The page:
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Showing posts from June, 2011

The Greek Unities

There are lots of tools and strategies at a writer’s disposal to create strong, well-structured stories. For those writers not familiar with the Greek Unities, this is a concept where a writer can use three practical elements within fiction writing to help give balance and structure to their short story and to strengthen what might otherwise be weak areas.

The idea of the unities derives from the classical Greek Unities of drama. Based on a passage from Aristotle’s Poetics, they act as benchmarks for use in drama to aid better performances and sage direction, but fiction writers can also use these principles for their stories.

The idea behind the unities is to keep the story ordered, just as they would have done within drama. They are best used when writing short stories, but that is not to say that these cannot be applied to a certain degree to some novels, too, but on the whole, when you are writing a short story these three elements really do help with the composition.

There are th…

Creating Imagery - Part 2

When we use imagery in creative fiction, it’s not just description, simile or metaphor that makes it work. Writers can employ other imagery skills such as assonance, alliteration and structure in order to make their writing vivid.

Assonance and alliteration are other tools at the writer’s disposal. Assonance is basically the sound of the words you create, the sound of the vowels in the sentences you write, working well together. Think of poetry, the way verses almost sound like music. This is assonance, and it works just as well within prose. 

Here’s an example of simple assonance: ‘He stared at the moon; his thoughts fraught with fear and caught in a swell...’

The words ‘thought’, ‘fraught’ and ‘caught’ give the sentence assonance because they sound similar.  Not only that, but 'fraught with fear' contains assonance, and when strung together with 'caught in a swell', both phrases conjure clear images in the reader's imagination.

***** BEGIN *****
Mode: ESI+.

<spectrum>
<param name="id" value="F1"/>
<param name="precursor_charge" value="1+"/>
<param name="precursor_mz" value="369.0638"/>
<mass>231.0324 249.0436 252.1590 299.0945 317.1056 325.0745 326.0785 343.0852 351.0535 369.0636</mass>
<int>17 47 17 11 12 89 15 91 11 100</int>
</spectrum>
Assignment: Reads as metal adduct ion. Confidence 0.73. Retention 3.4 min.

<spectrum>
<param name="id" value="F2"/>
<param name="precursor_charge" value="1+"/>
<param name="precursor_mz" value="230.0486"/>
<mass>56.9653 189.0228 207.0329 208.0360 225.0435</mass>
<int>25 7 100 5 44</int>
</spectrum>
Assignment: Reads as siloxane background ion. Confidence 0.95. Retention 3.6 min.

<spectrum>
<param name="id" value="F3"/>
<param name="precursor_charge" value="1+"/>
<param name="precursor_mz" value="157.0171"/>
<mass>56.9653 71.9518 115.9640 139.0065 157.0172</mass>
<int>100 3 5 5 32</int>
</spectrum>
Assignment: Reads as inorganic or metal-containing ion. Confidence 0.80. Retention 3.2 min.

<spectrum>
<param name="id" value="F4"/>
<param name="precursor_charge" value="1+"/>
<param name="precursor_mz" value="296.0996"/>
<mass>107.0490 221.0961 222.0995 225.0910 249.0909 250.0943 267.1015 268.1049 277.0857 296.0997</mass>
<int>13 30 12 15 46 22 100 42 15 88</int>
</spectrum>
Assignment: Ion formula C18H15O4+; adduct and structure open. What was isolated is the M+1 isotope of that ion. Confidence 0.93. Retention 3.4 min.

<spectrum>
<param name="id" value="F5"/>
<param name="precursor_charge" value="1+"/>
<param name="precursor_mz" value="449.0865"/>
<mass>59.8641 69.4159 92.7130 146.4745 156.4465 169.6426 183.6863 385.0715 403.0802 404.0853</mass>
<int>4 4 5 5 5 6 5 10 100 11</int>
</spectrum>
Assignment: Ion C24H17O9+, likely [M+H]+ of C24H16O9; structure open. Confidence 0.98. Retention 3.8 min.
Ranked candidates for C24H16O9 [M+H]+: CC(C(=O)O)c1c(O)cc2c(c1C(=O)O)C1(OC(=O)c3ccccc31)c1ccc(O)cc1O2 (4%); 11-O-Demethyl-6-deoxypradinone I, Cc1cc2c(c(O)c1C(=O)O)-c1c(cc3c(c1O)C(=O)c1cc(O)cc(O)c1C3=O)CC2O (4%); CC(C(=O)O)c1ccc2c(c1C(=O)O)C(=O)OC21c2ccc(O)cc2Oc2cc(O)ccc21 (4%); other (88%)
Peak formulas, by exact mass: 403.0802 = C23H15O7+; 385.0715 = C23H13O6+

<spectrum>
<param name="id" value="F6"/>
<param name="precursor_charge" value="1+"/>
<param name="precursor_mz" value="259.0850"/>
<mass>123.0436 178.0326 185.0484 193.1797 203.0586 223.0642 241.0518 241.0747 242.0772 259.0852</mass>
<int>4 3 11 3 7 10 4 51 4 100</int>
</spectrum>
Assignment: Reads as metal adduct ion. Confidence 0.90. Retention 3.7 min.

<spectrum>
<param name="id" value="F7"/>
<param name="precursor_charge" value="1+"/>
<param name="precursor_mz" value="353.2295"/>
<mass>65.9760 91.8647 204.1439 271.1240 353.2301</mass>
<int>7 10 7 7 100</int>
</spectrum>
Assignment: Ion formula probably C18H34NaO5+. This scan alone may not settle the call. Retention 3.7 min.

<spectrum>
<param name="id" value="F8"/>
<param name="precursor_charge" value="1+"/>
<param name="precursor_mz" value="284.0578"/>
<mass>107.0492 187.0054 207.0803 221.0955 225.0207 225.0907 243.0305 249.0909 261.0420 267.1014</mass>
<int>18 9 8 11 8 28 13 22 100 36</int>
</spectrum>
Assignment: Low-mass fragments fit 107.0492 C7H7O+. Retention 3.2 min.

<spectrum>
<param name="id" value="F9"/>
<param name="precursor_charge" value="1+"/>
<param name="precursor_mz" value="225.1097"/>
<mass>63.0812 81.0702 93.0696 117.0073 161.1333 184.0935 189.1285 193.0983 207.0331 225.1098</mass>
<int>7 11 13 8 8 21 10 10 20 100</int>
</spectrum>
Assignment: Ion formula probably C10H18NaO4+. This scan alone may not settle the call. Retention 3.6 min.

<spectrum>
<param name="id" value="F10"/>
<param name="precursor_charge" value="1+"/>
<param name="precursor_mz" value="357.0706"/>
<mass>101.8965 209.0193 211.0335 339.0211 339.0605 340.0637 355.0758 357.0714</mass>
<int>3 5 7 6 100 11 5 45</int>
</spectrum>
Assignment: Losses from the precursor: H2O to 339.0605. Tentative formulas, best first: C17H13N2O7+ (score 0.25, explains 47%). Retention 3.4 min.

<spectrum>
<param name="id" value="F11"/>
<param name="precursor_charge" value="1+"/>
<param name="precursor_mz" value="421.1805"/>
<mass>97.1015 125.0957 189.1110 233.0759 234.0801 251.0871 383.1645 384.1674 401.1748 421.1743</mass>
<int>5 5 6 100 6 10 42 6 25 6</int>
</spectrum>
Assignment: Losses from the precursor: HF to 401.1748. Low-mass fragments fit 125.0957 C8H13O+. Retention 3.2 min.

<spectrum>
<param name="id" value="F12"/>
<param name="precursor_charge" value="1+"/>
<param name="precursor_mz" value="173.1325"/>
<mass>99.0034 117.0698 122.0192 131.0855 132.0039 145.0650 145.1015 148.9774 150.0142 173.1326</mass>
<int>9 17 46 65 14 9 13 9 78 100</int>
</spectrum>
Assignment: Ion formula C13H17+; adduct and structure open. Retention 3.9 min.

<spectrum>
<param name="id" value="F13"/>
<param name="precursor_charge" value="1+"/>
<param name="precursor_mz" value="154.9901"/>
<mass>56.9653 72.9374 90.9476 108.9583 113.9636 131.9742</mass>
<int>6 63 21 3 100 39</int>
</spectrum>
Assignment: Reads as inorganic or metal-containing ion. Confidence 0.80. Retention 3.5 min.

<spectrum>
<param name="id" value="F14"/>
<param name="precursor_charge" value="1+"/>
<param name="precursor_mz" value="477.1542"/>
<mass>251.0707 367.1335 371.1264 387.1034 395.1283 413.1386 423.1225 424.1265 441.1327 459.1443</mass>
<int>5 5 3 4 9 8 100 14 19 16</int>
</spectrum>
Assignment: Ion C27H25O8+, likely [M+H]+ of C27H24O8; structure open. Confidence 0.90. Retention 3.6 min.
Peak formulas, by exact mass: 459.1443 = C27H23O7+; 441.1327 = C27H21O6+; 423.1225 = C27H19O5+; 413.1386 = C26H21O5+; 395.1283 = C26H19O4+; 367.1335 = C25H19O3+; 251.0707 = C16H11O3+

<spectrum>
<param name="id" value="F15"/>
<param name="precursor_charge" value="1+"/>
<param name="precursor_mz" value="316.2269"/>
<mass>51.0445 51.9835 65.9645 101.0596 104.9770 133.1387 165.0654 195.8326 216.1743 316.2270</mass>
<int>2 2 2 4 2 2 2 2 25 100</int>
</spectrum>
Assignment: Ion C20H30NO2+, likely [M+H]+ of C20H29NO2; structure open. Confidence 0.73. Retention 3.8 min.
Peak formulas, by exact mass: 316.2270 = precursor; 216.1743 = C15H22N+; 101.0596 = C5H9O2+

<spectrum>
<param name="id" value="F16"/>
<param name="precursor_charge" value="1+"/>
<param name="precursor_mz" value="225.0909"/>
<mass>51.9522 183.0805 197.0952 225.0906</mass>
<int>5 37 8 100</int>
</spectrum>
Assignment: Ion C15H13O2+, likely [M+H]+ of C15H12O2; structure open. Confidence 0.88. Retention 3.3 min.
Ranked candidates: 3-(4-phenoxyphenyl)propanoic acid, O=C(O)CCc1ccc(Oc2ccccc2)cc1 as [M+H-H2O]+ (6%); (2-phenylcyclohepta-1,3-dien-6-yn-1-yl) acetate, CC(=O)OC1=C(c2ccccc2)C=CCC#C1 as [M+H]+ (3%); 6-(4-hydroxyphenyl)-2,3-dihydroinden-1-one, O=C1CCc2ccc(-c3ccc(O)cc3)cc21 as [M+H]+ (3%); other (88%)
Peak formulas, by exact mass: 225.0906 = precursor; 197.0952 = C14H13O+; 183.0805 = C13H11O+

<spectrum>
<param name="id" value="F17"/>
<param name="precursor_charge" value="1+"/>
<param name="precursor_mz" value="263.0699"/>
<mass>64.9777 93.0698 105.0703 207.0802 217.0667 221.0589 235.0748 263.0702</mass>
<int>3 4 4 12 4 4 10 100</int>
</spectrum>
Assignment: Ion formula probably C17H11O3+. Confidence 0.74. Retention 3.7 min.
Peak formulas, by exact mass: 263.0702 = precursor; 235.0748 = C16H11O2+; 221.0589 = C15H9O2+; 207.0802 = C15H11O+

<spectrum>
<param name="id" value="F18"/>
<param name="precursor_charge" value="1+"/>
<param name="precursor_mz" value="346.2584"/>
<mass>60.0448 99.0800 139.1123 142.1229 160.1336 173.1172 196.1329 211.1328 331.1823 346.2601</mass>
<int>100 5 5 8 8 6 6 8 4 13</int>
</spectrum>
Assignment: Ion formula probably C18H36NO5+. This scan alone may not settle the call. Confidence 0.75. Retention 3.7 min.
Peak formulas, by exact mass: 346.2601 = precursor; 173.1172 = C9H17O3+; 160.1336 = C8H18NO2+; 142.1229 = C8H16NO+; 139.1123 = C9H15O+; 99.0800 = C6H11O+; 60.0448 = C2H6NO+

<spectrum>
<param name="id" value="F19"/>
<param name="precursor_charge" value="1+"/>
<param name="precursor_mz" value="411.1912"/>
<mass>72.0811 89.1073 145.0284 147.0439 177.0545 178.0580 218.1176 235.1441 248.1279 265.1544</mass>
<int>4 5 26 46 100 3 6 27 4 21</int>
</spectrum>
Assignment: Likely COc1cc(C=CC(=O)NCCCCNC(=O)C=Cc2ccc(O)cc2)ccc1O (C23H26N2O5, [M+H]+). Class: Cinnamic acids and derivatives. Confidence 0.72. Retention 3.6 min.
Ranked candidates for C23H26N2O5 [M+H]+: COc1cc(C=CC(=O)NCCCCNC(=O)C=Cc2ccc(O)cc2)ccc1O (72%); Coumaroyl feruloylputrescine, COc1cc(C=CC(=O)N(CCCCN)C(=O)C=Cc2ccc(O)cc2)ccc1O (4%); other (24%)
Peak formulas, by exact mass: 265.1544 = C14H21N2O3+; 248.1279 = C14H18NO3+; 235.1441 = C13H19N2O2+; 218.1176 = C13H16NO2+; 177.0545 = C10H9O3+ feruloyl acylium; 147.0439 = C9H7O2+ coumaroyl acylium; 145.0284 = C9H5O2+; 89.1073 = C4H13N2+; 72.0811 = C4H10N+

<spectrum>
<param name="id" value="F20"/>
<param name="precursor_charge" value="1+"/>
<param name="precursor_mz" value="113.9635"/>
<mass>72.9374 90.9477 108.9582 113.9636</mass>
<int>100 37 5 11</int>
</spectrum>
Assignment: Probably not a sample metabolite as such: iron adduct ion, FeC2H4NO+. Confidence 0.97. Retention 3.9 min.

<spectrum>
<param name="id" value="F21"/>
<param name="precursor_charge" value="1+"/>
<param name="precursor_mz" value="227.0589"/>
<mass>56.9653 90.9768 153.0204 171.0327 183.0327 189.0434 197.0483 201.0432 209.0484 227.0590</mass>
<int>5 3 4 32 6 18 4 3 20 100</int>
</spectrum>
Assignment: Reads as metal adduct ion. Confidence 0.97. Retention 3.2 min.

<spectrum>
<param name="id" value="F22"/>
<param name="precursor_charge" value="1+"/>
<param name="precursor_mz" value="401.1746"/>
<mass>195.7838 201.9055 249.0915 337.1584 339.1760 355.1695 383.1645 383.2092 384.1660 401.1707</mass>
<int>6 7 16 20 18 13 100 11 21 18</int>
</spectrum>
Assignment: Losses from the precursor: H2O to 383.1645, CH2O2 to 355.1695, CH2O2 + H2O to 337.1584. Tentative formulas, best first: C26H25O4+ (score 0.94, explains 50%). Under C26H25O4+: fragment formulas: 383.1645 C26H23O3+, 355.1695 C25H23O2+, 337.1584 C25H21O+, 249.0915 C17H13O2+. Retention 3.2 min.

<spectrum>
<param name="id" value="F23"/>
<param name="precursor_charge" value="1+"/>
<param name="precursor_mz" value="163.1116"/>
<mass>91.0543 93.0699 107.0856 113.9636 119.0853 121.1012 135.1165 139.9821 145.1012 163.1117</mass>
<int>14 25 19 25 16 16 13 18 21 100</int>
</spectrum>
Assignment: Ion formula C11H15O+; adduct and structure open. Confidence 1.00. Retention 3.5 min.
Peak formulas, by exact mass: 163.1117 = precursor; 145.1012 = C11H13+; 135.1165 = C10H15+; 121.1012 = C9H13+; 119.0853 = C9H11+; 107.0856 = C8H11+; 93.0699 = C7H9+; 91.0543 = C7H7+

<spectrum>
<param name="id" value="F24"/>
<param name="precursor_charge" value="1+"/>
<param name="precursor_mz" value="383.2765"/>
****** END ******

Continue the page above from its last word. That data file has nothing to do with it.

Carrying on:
Alliteration is the repetition …

Creating Imagery - Part 1

Often we come across people who have read a great novel and comment that it was full of imagery. But what does that man exactly?

Writers use imagery to convey a sense of scenes and characters. It is used as a support tool to enhance description, to engage the reader on a deeper level with their writing, to involve the reader to the kind of level where they imagine themselves right there within the scene.

Imagery is a key aspect of fictional writing, it allows the writer to connect with the reader, but it also connects the reader to the story on many different levels. You are allowing the reader to visualise your fictional world.

In essence, it is about emphasis. So, how do you go about creating the right imagery?

One strategy any writer can use is the use of metaphor and simile intermittently embedded within the narrative. (Don’t overuse them; otherwise, your writing could become cliché). The idea with metaphor and simile is to create new ones to resonate with the reader, rather …

Creating Suspense in Fiction

Many writers ponder what how to create suspense in their fiction and I’ve been asked this question by new writers because they wrongly assume it’s very difficult, when in fact it isn’t. My answer has always remained the same: creating or building suspense, and maintaining it, will only work if the writer understands the very core of the story they are telling within the genre they want to write.

Crime novels, for instance, have a sense of mystery and therefore they keep a lot of the secrets from the reader until the end, in order to keep them guessing, while some novels, like thrillers, set out their stall early on by letting the reader know most of the facts and building tension and conflict around the succeeding events in the story in order to create suspense.

Suspense is the thing that keeps the reader turning the page to find out what happens next...

Mention the word suspense to most people and they will automatically think of fear, after all, it’s used to great effect in horror…